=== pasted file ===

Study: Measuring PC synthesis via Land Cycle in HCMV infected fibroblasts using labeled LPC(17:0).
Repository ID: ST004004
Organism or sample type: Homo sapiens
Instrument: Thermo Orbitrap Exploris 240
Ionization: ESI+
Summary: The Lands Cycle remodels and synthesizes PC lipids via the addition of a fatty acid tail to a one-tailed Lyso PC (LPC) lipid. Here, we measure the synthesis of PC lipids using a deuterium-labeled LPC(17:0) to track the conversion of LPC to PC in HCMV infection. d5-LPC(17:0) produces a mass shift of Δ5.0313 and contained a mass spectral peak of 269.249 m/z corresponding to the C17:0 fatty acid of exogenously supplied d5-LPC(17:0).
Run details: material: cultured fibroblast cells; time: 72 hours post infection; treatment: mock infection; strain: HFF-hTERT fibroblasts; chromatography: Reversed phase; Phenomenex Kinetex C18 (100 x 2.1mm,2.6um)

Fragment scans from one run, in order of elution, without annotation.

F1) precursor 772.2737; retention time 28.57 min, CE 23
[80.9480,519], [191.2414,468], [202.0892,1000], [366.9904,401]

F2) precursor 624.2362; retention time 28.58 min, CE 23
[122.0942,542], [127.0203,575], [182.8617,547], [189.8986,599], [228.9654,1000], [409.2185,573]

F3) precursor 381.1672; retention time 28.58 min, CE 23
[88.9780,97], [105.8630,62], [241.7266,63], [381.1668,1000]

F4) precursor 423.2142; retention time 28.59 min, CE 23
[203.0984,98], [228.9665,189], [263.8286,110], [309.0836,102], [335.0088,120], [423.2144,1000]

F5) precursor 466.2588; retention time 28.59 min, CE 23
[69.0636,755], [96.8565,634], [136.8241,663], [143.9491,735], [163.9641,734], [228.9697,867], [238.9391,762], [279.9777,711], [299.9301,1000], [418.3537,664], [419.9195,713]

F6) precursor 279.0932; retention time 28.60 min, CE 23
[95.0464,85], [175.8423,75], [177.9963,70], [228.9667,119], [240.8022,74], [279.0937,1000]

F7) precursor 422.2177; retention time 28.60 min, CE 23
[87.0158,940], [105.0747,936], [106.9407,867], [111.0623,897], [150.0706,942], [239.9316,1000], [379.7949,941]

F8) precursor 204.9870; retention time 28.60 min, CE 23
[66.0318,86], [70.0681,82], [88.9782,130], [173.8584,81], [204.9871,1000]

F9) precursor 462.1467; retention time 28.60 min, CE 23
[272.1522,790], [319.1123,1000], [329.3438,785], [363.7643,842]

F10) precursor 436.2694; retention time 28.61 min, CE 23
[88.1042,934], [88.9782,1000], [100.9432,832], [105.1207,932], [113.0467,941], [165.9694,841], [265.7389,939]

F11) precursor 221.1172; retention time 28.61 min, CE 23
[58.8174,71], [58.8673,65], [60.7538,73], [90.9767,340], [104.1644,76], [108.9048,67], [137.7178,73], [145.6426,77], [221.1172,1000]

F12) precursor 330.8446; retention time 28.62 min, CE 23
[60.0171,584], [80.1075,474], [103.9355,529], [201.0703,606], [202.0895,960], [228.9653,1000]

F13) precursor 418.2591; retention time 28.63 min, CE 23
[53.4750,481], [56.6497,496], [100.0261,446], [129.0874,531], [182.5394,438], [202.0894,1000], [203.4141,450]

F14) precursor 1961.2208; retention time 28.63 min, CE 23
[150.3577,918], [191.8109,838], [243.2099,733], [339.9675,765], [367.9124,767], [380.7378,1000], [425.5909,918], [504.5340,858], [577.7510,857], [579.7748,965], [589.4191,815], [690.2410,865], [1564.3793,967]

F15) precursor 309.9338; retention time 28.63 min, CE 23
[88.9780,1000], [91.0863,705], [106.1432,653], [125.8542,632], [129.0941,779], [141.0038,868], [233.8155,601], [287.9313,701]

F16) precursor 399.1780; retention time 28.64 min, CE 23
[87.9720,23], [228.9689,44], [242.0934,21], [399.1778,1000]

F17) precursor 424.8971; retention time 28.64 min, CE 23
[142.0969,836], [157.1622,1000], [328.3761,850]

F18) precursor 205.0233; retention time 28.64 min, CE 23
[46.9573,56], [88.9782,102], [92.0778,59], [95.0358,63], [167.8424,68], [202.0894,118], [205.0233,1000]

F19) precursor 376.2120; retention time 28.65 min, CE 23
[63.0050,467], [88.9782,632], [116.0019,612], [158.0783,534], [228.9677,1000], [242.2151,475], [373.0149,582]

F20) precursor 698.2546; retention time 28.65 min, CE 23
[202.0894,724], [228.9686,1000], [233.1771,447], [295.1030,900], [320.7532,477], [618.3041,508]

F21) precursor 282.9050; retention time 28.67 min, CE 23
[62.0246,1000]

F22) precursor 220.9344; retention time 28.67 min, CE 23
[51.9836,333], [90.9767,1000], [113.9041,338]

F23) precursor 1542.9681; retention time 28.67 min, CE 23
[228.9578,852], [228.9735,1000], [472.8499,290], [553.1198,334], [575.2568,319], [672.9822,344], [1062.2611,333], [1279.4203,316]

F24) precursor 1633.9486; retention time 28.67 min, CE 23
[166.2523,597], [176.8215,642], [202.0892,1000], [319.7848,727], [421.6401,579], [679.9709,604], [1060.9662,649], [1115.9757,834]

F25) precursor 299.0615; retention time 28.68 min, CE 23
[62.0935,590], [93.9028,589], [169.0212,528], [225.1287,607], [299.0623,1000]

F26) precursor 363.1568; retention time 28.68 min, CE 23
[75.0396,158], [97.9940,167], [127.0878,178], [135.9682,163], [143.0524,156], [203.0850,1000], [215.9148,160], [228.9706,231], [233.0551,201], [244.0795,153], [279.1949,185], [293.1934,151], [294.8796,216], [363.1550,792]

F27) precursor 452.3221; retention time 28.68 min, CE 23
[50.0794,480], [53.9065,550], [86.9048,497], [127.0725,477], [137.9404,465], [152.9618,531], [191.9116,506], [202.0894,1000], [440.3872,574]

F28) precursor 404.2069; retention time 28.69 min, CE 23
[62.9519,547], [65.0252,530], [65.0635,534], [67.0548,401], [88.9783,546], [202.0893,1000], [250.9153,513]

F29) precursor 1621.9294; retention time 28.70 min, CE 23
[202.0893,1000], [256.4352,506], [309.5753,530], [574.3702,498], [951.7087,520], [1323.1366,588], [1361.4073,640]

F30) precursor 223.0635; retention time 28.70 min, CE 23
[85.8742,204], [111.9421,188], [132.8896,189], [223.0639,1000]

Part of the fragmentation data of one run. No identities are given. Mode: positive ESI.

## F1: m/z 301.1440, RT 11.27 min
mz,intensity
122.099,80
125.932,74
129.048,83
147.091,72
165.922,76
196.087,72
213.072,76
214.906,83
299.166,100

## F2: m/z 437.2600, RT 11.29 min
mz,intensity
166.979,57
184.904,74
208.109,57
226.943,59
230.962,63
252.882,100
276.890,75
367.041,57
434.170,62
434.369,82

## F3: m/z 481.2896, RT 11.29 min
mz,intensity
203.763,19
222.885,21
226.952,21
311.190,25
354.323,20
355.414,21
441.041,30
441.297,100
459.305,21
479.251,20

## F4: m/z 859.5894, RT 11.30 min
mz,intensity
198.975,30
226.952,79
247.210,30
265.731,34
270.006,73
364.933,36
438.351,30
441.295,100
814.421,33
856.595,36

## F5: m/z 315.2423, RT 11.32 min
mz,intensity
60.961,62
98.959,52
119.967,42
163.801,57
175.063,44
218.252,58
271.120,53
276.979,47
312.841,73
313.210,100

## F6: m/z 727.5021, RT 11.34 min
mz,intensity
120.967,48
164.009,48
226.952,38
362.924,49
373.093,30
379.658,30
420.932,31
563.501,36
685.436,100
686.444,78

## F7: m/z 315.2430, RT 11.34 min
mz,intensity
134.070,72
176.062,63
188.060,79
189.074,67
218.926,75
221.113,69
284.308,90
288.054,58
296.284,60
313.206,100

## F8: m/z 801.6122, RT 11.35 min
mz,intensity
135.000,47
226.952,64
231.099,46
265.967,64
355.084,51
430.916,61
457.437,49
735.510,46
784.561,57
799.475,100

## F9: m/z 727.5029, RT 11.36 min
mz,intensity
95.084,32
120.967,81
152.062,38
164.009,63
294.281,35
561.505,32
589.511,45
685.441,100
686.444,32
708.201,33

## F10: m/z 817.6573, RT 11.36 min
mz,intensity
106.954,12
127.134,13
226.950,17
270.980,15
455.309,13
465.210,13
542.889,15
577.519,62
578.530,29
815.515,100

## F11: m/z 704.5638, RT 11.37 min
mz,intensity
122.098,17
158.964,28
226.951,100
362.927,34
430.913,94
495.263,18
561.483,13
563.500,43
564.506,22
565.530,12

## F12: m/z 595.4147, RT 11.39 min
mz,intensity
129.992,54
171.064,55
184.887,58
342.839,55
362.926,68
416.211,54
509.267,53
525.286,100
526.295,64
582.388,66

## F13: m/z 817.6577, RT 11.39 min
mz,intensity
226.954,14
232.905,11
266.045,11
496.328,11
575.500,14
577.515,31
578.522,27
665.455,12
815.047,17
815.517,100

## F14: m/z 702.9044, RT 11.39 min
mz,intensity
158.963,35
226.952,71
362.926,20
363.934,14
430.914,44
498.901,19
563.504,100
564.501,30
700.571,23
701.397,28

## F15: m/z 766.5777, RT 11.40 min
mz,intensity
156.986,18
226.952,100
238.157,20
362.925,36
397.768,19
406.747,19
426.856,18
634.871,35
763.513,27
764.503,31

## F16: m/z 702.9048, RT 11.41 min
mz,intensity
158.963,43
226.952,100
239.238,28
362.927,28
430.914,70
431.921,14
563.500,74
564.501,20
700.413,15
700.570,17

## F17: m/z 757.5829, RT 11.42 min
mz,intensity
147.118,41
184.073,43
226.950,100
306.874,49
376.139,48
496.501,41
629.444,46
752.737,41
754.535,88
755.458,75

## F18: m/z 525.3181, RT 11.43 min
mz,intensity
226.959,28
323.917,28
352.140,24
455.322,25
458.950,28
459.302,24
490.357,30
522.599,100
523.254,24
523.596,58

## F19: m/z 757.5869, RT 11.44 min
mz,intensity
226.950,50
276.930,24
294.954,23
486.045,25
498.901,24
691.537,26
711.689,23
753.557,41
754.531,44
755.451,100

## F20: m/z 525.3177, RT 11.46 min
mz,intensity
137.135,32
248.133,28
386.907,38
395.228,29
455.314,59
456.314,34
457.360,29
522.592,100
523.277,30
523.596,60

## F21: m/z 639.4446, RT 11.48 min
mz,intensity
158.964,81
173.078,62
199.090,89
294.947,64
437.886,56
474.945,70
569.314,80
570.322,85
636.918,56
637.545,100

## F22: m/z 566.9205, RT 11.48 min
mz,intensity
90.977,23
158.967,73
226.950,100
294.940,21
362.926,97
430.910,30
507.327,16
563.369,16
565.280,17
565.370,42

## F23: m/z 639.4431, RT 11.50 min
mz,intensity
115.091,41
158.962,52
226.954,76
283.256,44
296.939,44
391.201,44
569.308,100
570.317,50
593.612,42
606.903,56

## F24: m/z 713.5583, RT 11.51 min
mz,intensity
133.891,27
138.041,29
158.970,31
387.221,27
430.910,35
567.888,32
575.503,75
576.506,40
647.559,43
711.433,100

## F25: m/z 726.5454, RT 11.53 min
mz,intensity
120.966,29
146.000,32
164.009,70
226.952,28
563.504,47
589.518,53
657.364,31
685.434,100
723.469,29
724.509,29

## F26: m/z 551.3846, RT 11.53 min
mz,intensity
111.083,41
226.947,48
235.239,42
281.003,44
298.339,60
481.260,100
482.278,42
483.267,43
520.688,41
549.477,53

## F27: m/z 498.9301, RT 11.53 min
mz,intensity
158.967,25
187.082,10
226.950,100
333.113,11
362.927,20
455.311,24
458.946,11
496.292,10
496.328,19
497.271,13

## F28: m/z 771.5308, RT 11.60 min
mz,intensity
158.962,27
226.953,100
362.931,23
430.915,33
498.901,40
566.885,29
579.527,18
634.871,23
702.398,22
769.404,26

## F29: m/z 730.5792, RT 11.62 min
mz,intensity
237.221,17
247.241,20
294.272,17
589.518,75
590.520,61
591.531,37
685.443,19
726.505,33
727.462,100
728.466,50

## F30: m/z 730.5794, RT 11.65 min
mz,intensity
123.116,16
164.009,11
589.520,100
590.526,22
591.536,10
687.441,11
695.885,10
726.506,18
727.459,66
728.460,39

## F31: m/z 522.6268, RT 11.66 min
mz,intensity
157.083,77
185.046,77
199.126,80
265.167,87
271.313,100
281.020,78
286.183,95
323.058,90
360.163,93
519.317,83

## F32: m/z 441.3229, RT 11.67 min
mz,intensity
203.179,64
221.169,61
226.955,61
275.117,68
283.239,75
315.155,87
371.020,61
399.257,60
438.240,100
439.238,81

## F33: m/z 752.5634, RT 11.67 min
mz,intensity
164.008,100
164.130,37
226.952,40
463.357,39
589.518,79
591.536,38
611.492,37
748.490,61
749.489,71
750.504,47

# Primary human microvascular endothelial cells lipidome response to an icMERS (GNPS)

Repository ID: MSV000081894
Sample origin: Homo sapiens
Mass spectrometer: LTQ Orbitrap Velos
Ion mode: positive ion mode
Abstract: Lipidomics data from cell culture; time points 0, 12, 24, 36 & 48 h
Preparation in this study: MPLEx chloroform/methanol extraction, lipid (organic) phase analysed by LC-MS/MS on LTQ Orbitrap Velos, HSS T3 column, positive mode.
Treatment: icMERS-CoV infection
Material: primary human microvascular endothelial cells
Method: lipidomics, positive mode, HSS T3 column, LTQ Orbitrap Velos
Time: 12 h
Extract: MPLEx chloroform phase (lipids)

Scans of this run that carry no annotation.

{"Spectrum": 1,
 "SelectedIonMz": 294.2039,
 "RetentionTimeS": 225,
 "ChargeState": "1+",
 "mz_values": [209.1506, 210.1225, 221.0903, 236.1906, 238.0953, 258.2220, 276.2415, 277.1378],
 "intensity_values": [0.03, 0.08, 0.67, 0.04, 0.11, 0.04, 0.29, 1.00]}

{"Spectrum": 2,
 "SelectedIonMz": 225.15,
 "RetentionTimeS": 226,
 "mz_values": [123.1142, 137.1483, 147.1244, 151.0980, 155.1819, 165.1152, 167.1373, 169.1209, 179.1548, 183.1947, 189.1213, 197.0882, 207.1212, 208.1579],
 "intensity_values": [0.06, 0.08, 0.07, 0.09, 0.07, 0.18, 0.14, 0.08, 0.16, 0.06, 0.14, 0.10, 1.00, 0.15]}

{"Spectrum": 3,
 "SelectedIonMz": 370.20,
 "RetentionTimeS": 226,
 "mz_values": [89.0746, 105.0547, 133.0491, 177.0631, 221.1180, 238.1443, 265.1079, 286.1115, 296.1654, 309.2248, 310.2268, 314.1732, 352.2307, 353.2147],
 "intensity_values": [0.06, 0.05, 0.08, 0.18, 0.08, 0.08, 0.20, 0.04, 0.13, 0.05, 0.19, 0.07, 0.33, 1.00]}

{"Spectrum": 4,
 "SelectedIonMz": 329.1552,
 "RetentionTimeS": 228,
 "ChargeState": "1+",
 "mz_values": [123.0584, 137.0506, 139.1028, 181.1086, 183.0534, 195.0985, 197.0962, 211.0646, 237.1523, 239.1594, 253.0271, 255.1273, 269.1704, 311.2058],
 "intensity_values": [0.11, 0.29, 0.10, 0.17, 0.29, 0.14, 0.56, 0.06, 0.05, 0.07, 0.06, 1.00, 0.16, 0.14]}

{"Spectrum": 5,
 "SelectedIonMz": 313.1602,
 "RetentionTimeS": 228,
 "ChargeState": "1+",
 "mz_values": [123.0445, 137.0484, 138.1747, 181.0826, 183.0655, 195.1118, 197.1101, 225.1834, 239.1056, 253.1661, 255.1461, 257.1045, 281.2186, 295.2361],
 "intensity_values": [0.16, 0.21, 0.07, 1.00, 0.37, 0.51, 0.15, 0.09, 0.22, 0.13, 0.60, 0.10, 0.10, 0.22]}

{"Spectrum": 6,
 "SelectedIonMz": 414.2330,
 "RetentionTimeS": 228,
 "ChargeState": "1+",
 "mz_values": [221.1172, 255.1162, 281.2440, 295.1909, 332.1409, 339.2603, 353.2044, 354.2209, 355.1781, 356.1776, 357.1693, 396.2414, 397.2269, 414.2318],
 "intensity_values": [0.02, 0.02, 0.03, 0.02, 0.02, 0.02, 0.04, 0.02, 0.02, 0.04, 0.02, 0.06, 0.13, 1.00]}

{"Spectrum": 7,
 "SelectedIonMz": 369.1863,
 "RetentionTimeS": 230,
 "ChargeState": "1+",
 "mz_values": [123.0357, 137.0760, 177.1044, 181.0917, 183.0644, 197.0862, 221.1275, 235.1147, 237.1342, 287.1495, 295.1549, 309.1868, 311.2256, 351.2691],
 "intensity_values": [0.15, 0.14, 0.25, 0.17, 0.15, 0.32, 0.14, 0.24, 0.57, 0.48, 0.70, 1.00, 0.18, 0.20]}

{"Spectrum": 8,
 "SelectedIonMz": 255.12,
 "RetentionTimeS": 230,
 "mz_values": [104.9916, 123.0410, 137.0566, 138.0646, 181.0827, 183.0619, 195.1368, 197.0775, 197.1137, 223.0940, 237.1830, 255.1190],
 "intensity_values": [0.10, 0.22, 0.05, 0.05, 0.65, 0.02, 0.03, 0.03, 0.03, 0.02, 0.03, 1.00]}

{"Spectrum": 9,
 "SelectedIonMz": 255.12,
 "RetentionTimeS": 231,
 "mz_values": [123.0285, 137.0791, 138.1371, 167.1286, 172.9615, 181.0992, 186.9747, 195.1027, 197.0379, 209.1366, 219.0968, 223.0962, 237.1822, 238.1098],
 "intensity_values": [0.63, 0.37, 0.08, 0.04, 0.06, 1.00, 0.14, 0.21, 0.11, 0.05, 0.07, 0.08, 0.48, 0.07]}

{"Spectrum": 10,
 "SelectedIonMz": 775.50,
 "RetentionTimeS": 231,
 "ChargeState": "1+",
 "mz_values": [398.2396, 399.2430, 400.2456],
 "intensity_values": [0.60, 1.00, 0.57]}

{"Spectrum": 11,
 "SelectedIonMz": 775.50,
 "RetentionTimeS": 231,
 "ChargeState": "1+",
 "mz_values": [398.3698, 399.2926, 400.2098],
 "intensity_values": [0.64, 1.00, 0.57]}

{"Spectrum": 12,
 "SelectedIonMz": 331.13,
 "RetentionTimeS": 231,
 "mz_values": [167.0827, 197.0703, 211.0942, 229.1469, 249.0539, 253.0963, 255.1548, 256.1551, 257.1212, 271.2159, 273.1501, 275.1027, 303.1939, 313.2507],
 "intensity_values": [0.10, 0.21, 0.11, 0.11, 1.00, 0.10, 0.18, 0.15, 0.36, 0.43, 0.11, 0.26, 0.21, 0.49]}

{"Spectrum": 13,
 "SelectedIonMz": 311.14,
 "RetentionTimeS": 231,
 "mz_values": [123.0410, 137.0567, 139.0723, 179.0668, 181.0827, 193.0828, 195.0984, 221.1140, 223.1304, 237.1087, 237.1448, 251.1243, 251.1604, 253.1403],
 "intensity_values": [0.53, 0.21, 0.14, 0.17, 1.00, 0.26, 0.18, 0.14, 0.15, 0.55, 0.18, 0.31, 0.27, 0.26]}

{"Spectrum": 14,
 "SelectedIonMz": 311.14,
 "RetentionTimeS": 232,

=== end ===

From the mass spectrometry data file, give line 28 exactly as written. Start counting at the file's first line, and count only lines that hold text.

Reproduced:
[88.1042,934], [88.9782,1000], [100.9432,832], [105.1207,932], [113.0467,941], [165.9694,841], [265.7389,939]